Celebrities can definitely be valuable from a promotional objective. You can certainly make your brand more visible with celebrity support, so there is reason to have them on your board or cap table. 

BUT just taking celebrity money for no reason is no more valuable than taking anyone else’s dollars. 

Q: How do I get the most out of my investors?

A: The number one thing is make them work for you. Engage with them. Over Communicate.

Overcommunication reminds investors of your agenda and your priorities. Put yourself at the top of their minds, because you never know when they might be able to help.

Know what your investors are good at and get them to do it. This can be everything from making introductions to having them help you with your sales model. You could even have them be the leaders on doing the next capital raise.

At the end of the day, it is a matter of if they are aligned to you and using this alignment to your advantage.

Q: How should I go about doing diligence on potential investors? What questions should an entrepreneur put on their Investor Diligence checklist?

A: Entrepreneurs often miss the chance to test investors in real time when vetting VCs. They come in and they’re asking very mechanical questions - what stage do you invest at, etc. You want to get a sense for what it’s like to work with these investors. 

They’re going to tell you whatever they want you to take away from that first phone call. We’re friendly, we’re great, we’ll do whatever you want. It’s hard to know if they really mean it.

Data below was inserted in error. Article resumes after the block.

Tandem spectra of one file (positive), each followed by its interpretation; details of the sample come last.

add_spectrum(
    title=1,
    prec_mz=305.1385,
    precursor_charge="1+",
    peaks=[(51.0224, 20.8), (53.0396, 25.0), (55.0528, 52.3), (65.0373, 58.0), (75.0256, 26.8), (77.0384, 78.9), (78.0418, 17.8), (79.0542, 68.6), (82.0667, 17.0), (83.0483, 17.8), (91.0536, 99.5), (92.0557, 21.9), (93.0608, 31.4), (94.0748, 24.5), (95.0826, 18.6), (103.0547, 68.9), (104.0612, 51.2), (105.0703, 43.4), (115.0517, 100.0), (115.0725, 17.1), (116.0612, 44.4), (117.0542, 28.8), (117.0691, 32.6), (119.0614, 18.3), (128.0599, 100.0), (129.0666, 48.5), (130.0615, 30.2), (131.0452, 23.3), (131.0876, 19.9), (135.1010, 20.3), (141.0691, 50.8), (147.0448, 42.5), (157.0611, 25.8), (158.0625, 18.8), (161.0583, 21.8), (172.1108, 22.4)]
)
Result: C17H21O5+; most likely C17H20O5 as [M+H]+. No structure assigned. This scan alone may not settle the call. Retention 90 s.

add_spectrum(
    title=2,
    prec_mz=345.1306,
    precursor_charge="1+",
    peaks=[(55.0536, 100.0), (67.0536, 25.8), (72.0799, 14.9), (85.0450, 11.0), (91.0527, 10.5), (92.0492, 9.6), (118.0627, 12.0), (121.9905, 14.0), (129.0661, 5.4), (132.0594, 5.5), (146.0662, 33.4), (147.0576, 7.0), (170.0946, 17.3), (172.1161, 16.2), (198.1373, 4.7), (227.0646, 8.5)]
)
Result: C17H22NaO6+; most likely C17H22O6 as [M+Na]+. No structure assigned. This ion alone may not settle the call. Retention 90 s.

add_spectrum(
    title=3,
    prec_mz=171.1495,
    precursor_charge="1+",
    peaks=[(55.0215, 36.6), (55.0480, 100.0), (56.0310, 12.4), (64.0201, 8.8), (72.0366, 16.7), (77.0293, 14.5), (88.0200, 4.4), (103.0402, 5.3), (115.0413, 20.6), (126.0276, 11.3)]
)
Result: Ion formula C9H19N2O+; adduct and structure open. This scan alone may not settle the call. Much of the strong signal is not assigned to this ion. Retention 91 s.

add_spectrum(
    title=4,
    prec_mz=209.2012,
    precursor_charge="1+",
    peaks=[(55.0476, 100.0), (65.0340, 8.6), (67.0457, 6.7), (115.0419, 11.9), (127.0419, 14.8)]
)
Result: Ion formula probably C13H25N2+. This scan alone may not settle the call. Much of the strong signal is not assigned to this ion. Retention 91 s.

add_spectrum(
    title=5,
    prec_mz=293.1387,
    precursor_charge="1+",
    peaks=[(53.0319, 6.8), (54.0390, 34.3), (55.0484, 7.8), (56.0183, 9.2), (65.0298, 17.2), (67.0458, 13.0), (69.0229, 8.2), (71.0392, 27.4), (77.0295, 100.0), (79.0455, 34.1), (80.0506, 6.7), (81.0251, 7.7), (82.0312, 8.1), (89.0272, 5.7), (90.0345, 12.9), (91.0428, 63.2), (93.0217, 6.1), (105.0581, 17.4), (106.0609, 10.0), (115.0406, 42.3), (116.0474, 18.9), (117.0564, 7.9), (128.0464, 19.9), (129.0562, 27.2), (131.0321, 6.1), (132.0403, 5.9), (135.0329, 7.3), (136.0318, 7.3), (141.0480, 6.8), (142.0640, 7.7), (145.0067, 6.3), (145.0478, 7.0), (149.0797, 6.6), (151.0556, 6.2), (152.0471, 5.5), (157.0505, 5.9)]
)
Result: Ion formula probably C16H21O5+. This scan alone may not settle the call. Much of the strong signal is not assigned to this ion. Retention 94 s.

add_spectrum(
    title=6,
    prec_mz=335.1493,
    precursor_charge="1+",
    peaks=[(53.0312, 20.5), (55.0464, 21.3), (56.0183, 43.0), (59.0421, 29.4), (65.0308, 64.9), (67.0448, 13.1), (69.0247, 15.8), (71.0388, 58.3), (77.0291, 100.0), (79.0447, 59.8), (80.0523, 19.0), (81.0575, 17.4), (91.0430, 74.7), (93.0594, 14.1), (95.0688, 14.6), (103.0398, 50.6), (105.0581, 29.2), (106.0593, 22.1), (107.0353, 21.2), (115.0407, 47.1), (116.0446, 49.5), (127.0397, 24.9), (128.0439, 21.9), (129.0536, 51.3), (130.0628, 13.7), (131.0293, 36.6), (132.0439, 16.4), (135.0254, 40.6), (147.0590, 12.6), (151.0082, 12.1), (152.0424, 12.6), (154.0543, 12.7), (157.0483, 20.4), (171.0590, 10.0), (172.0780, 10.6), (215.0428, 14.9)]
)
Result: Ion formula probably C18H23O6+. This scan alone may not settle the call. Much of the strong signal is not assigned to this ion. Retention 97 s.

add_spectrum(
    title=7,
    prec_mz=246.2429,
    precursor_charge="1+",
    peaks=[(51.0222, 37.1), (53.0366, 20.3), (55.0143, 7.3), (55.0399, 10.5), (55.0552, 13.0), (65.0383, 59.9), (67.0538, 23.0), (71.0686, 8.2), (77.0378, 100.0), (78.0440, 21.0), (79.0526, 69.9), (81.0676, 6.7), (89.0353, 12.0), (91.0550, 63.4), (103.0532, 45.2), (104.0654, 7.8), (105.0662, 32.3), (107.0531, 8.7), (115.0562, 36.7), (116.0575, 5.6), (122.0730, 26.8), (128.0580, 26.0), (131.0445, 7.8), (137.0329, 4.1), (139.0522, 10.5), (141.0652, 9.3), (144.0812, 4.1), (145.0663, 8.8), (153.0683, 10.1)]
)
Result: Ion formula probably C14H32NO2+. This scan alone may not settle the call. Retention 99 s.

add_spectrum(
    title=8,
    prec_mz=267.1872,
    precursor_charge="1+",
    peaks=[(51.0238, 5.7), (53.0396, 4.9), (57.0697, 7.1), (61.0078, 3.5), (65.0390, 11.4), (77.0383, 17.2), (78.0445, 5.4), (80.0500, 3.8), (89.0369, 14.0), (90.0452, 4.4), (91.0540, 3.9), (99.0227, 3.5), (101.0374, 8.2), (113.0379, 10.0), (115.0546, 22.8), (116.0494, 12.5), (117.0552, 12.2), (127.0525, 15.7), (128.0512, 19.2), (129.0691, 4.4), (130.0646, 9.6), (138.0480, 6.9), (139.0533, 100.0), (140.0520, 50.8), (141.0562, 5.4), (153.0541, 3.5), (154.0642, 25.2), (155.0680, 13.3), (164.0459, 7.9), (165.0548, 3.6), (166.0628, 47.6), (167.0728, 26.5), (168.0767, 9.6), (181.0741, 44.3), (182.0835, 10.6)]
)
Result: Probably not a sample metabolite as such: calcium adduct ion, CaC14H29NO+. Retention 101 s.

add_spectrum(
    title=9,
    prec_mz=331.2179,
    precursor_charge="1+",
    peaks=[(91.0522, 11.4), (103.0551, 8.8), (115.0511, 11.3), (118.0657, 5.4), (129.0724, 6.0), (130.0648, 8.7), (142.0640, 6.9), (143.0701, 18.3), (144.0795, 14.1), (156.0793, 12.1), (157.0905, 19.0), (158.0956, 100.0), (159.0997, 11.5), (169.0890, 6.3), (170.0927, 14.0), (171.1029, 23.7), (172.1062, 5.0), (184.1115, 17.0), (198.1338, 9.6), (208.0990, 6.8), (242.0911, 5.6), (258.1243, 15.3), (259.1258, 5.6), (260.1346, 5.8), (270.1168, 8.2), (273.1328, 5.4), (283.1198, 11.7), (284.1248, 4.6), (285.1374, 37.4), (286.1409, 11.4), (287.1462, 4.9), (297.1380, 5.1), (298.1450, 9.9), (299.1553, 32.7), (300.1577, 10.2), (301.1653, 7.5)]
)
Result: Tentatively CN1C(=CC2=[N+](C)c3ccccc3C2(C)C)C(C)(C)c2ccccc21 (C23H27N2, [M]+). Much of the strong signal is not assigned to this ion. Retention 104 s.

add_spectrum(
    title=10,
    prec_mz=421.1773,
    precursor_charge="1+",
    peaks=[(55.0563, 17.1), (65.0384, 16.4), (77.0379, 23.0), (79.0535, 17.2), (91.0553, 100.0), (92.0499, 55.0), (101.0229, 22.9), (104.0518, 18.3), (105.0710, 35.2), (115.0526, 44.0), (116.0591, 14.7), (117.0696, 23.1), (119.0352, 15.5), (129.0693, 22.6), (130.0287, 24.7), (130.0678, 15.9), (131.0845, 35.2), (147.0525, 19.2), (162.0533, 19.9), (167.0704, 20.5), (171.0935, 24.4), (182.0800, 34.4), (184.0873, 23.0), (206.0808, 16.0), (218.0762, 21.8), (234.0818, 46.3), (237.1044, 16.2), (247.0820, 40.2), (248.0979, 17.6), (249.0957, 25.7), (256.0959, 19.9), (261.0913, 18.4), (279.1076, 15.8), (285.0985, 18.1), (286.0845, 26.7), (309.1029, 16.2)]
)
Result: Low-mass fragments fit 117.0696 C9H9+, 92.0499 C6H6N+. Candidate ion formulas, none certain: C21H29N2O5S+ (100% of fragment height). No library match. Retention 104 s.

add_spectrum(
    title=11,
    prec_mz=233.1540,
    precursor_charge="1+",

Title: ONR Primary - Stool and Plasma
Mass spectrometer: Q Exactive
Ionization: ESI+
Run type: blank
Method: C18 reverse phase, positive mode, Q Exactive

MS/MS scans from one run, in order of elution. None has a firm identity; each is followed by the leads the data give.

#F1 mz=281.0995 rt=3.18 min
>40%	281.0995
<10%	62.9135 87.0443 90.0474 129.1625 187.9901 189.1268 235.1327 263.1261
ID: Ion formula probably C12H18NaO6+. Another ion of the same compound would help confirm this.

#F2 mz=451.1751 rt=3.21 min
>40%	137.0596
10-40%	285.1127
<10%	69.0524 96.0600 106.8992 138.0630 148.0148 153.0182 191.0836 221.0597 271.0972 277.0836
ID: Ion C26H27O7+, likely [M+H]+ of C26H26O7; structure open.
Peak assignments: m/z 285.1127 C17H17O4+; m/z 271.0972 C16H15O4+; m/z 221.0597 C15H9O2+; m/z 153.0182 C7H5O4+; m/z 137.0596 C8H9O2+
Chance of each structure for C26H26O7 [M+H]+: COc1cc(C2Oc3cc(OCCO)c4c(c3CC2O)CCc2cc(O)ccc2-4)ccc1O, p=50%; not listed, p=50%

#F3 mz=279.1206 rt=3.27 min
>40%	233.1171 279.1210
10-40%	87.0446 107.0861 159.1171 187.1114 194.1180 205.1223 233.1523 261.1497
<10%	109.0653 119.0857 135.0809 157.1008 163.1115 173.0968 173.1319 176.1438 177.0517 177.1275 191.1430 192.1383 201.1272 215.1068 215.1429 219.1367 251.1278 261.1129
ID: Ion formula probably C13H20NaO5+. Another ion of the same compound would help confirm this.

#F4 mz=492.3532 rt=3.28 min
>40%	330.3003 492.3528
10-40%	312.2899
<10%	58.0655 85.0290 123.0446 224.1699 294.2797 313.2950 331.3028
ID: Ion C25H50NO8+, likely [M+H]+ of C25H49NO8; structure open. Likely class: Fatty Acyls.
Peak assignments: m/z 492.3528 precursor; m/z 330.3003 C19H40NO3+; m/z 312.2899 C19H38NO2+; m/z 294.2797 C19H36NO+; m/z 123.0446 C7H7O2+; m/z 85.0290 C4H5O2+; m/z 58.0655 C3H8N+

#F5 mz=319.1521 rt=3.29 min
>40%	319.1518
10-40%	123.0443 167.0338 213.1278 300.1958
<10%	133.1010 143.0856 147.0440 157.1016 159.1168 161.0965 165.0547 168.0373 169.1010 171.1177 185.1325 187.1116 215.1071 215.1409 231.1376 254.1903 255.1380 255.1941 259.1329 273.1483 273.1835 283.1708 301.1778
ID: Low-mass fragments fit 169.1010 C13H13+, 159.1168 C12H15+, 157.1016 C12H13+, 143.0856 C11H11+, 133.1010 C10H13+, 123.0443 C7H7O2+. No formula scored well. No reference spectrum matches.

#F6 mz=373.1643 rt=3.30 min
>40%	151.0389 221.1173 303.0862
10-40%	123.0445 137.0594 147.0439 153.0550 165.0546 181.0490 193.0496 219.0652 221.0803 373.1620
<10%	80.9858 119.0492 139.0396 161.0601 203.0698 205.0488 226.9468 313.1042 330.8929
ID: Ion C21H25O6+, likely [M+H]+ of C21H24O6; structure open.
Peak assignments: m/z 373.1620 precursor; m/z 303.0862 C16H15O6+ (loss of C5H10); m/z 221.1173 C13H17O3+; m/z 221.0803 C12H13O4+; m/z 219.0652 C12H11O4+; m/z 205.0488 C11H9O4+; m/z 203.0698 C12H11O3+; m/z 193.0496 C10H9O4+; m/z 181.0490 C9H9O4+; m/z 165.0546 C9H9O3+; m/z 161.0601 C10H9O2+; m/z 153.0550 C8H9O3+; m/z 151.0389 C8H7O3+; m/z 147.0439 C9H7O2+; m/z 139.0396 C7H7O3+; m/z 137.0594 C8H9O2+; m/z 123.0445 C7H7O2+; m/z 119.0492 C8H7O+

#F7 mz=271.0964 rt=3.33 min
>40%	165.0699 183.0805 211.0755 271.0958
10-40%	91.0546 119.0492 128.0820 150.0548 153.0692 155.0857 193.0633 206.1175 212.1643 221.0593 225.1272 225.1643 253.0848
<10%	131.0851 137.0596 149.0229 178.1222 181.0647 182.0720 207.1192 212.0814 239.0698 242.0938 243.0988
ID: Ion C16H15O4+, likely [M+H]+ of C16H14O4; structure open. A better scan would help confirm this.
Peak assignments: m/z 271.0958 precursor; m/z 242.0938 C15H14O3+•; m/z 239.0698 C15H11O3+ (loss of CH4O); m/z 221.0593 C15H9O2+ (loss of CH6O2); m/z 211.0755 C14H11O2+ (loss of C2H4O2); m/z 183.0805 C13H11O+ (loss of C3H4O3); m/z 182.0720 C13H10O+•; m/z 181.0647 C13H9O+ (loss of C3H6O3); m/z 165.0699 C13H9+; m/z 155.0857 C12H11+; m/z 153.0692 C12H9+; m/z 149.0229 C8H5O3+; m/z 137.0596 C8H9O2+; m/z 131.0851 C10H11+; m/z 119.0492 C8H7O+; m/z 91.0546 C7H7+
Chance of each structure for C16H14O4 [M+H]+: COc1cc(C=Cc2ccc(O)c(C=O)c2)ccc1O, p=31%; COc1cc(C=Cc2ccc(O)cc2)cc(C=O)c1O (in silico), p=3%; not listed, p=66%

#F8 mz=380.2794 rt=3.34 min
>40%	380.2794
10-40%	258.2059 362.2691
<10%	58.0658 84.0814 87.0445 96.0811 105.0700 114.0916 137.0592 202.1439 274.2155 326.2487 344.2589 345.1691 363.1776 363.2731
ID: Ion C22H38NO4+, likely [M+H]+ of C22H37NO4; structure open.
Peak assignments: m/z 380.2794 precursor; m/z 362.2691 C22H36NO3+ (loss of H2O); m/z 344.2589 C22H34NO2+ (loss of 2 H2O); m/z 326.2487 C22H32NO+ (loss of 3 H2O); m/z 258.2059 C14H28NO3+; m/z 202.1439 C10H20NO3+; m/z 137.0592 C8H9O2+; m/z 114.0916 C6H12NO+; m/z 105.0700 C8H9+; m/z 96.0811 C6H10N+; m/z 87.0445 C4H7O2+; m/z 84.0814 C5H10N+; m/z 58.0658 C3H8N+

I think the best thing to do is understand how they think and operate. Tell the investors you're considering, “I’ve got a real-time business issue I’m struggling with. I want to brainstorm with you on it.” This real-time test will help you determine if the fit is right. 

You can customize based on the type of investor you're talking with, Enthusiast or Dealmaker. For the Dealmaker, approach them with a transaction type puzzle. Throw them off and have them engage in a series of case studies on your business. Think about the type of investor you are looking for, and ask them questions that force them to engage with you.

Remember too that you’re actively trying to find lovers and haters of the firm you are considering. Where are the bare edges of conflict? You’ll get much more value out of those reviews where things didn’t go well. Not to prove things are going to go poorly, but what you’ll learn is how they operate and whether it would be valuable for your business.

Investor Diligence Checklist

To make it extra easy for you,  we took Jim’s insights and created an in-depth Investor Diligence Checklist that you can use to quickly and confidently vet potential investors.

Printable Checklist

This content does not constitute or form part of an offer of any investment advisory services of BuildGroup Management, LLC, nor does it constitute or form part of an offer to issue or sell, or of a solicitation of an offer to subscribe or buy, any securities or other financial instruments, nor does it constitute a financial promotion, investment advice or an inducement or incitement to participate in any product, offering or investment.